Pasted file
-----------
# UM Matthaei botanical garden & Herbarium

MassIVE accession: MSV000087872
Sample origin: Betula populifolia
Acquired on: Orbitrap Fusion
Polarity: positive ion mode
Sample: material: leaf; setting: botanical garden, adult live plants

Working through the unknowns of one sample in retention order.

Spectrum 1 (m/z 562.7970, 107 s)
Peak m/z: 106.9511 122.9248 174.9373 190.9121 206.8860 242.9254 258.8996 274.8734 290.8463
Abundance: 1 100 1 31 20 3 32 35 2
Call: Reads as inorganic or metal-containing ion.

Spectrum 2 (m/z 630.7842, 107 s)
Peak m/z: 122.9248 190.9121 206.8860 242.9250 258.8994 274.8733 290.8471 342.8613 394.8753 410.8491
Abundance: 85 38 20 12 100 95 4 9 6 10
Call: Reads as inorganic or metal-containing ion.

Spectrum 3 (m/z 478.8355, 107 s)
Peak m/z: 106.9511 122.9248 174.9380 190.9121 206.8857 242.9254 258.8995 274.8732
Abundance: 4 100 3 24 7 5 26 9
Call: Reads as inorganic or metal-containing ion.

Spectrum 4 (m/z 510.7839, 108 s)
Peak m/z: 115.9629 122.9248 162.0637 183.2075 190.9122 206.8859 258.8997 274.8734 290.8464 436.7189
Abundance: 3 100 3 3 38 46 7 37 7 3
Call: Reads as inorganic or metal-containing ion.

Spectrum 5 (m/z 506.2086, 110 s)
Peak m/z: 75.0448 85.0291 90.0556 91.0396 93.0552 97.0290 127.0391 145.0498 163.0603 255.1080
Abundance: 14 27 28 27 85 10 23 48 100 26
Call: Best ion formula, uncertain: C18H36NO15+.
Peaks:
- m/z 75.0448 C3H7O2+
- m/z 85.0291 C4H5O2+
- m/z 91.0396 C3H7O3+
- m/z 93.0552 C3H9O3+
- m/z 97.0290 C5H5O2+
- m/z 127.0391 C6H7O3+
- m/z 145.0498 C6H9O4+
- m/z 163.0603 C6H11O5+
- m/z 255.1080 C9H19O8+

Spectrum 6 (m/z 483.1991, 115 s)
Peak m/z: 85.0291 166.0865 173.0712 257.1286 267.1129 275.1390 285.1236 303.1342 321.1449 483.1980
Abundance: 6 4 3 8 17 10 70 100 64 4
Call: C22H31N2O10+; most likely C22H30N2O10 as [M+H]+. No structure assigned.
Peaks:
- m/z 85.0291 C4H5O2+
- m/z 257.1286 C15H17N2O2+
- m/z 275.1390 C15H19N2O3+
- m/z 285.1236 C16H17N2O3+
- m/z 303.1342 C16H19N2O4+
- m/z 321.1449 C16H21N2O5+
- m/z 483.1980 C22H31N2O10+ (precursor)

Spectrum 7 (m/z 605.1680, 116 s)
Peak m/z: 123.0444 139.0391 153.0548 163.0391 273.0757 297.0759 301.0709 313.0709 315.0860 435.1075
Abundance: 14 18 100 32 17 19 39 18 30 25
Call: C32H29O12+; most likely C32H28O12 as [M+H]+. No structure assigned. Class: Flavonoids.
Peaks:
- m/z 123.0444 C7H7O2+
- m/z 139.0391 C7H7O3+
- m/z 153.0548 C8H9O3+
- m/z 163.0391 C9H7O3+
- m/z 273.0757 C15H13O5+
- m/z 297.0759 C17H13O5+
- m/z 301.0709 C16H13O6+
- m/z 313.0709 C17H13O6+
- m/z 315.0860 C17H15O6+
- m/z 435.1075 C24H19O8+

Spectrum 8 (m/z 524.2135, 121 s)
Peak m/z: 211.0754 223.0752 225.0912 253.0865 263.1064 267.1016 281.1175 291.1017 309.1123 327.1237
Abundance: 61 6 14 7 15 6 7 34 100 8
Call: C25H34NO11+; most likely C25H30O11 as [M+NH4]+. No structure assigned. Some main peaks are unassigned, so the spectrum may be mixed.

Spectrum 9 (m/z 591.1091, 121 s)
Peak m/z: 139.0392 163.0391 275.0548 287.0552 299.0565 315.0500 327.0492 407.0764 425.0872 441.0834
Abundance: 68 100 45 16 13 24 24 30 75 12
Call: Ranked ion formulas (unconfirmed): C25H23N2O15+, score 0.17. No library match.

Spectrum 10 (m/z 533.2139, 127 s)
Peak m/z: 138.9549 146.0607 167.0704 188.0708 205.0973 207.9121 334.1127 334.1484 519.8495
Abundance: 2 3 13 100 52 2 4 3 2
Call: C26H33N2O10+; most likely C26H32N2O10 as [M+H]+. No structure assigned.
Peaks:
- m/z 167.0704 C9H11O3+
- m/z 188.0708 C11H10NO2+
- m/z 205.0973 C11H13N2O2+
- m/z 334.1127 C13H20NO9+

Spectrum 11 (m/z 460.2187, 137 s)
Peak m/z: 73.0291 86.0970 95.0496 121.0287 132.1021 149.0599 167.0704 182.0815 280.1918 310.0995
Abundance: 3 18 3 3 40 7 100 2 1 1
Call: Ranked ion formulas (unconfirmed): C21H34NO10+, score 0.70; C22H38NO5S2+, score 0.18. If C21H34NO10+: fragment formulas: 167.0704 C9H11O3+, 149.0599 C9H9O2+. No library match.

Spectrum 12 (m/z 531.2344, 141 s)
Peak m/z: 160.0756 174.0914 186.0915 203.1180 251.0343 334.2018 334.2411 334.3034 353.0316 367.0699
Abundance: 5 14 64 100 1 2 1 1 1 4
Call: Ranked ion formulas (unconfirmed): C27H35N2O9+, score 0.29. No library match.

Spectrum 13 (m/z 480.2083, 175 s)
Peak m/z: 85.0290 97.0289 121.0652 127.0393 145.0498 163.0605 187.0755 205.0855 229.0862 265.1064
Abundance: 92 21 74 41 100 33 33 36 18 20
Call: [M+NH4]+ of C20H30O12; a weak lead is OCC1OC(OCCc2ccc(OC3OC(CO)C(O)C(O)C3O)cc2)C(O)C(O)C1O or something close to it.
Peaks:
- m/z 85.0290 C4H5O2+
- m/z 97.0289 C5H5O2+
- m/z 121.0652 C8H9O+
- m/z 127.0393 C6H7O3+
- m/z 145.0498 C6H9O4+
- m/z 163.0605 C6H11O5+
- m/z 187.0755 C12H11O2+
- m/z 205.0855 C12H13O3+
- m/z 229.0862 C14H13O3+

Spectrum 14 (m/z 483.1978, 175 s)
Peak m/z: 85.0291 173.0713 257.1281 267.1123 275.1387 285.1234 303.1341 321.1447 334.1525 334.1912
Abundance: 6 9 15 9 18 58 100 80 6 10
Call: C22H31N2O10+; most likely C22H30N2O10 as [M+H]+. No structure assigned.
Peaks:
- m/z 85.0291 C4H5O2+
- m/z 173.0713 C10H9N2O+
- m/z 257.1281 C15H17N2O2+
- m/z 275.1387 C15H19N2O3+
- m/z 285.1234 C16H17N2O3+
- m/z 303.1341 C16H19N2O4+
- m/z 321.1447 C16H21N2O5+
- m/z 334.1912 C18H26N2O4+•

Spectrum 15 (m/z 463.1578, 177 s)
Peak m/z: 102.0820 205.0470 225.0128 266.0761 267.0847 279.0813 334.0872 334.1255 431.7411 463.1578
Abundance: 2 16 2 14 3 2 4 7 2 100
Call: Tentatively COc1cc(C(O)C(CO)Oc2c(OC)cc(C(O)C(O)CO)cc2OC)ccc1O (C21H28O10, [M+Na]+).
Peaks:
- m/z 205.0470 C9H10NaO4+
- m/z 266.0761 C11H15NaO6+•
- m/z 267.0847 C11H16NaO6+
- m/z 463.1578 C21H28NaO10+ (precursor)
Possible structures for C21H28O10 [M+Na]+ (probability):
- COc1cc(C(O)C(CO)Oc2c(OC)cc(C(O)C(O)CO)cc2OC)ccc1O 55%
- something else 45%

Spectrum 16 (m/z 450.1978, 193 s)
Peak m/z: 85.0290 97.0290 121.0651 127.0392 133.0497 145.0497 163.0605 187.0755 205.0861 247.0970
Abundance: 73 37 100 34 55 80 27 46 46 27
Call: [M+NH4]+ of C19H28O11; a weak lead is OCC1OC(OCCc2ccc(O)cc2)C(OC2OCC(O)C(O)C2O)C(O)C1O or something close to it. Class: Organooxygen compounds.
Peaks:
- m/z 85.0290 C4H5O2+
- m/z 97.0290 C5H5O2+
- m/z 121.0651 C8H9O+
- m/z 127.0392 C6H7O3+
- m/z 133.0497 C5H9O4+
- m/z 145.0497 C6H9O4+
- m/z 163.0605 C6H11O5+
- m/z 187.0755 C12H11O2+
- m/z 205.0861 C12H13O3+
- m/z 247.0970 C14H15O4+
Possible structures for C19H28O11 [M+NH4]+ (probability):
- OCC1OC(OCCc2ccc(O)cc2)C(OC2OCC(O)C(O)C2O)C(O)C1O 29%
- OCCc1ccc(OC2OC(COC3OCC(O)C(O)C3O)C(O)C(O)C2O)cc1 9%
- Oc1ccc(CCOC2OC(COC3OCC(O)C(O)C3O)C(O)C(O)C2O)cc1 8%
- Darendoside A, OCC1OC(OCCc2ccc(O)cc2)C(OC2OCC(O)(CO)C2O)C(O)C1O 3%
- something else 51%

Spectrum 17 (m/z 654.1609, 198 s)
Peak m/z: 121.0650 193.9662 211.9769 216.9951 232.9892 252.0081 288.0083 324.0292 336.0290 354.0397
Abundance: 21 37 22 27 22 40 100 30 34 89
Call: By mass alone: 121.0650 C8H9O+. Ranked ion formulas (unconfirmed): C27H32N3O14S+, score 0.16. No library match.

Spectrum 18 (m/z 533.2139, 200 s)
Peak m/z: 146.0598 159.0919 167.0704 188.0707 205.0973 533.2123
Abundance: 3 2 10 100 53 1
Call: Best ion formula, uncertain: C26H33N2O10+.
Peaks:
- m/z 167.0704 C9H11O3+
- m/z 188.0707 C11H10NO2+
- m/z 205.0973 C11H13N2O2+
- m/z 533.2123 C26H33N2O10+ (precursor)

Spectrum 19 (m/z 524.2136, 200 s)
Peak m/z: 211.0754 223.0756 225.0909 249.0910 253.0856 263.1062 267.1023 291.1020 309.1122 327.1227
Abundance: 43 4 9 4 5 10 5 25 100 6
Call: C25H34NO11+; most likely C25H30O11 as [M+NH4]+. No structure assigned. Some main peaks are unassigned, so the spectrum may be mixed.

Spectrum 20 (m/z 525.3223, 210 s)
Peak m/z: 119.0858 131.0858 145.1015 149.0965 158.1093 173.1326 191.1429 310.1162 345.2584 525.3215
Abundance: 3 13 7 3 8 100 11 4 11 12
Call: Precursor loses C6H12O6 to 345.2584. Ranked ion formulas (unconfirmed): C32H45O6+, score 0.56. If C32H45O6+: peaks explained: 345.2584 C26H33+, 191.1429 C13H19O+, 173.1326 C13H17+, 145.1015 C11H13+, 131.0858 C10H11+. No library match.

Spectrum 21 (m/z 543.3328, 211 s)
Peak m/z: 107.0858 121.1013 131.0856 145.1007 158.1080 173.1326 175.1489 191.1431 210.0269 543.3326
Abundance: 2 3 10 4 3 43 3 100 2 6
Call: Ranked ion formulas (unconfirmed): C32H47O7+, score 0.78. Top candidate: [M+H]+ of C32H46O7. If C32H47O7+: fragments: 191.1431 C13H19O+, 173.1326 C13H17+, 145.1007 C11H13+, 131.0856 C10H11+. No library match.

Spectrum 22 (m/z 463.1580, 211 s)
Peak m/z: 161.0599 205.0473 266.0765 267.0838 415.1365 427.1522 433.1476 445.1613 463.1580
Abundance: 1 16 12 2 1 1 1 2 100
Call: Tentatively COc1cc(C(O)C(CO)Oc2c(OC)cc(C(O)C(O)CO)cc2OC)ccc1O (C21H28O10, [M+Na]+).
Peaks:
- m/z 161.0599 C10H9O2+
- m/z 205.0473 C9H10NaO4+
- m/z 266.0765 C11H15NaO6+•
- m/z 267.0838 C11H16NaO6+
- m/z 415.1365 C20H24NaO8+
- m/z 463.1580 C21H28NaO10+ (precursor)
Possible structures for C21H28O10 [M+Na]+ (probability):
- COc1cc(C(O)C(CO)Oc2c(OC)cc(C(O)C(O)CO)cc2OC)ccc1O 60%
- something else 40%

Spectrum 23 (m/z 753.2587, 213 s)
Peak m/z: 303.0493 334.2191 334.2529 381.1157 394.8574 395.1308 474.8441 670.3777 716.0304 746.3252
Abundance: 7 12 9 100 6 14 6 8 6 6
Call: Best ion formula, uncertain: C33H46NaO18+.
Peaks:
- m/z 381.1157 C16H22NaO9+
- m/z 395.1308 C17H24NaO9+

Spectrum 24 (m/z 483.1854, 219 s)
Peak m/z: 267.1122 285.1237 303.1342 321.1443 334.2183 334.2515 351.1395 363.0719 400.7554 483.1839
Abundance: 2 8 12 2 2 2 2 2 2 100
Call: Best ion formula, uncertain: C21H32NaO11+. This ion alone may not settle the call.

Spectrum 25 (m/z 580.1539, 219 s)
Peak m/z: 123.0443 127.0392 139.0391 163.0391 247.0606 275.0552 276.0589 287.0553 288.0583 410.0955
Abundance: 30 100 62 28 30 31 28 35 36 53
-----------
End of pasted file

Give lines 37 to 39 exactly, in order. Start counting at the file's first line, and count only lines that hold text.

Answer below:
- m/z 255.1080 C9H19O8+

Spectrum 6 (m/z 483.1991, 115 s)
Peak m/z: 85.0291 166.0865 173.0712 257.1286 267.1129 275.1390 285.1236 303.1342 321.1449 483.1980